Moor J describes the amendments as follows:
“The six questions in my order became ten. The twelve lines in my order became twenty-eight. A number of new issues were raised. Amendments were made to all but two of the original questions.”
The letter could not be agreed and so the matter was returned to Moor J to determine by way of cross applications. He received these applications with “dismay”.
Moor J found against the wife and was critical of her conduct in seeking such extensive amendments which could and should have been dealt with at the First Appointment. So unimpressed was he that he ordered her to pay the husband’s costs of the cross applications, which is unusual in such proceedings.
Whilst there is no information in the anonymised judgment about the value of the assets in this case, it is clear this dispute should never have arisen, and significant costs had been wasted. That said, legitimate issues do sometimes arise. It is, however, not always necessary to refer the matter back to a Judge. Moor J says at paragraph 10 of his judgment:
“High Court Judges are exceptionally busy. They do not have time to draft letters of instruction or even to determine disputes as to the wording of such letters. On this occasion, there was no legitimate dispute as I had already made an order that set out the issues [the SJE] had to consider. If, however, in a future case, there is a genuine issue as to drafting, I consider it would be exactly the sort of matter that should be referred to an arbitrator who is accredited by the Institute of Family Law Arbitrators.”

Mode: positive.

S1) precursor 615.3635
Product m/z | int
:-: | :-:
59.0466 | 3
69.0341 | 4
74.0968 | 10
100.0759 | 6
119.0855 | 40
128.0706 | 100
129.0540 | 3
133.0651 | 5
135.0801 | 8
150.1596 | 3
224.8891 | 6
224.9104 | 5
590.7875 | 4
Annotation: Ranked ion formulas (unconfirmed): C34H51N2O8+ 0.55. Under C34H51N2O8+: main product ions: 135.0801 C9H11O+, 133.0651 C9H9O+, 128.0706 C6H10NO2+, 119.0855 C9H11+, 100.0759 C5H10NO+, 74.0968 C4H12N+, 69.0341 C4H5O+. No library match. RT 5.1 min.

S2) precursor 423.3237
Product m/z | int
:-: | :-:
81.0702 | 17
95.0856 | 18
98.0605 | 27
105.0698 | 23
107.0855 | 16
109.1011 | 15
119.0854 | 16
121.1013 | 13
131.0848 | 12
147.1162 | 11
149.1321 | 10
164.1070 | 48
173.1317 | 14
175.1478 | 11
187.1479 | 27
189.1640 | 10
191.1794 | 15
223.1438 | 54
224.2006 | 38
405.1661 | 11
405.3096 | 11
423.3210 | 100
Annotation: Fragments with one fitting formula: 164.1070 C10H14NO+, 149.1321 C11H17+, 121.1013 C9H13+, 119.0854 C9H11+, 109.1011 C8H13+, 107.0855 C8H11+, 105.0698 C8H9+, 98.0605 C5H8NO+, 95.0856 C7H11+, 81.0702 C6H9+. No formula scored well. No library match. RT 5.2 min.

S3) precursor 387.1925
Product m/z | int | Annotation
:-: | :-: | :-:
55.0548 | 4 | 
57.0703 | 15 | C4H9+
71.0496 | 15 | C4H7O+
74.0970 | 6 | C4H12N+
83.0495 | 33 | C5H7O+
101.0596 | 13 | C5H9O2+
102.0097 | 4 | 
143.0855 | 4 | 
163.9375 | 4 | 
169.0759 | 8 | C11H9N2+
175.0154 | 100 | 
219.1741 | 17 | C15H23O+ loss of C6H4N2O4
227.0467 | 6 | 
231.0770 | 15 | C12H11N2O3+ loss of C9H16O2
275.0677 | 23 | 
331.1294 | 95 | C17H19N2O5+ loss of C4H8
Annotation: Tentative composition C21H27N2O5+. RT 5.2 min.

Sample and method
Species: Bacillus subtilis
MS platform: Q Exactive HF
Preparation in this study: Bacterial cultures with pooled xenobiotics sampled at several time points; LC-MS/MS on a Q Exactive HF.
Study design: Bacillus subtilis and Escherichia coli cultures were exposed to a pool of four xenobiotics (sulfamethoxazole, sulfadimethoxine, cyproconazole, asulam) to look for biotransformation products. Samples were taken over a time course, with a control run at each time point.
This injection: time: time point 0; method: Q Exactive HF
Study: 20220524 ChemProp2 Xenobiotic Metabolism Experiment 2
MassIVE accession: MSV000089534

Arbitration has been available as a means of dispute resolution in financial remedy proceedings since 2012 and in children proceedings since 2016. The parties can decide who is the arbitrator and what issues they will decide. These can range from determining the entire application or a single issue which cannot be agreed such as the wording of the single joint expert letter of instruction, as in this case. It can be an excellent way to maintain more control over family litigation and can be a quicker, less stressful and possibly less expensive method of resolving disputes than court proceedings.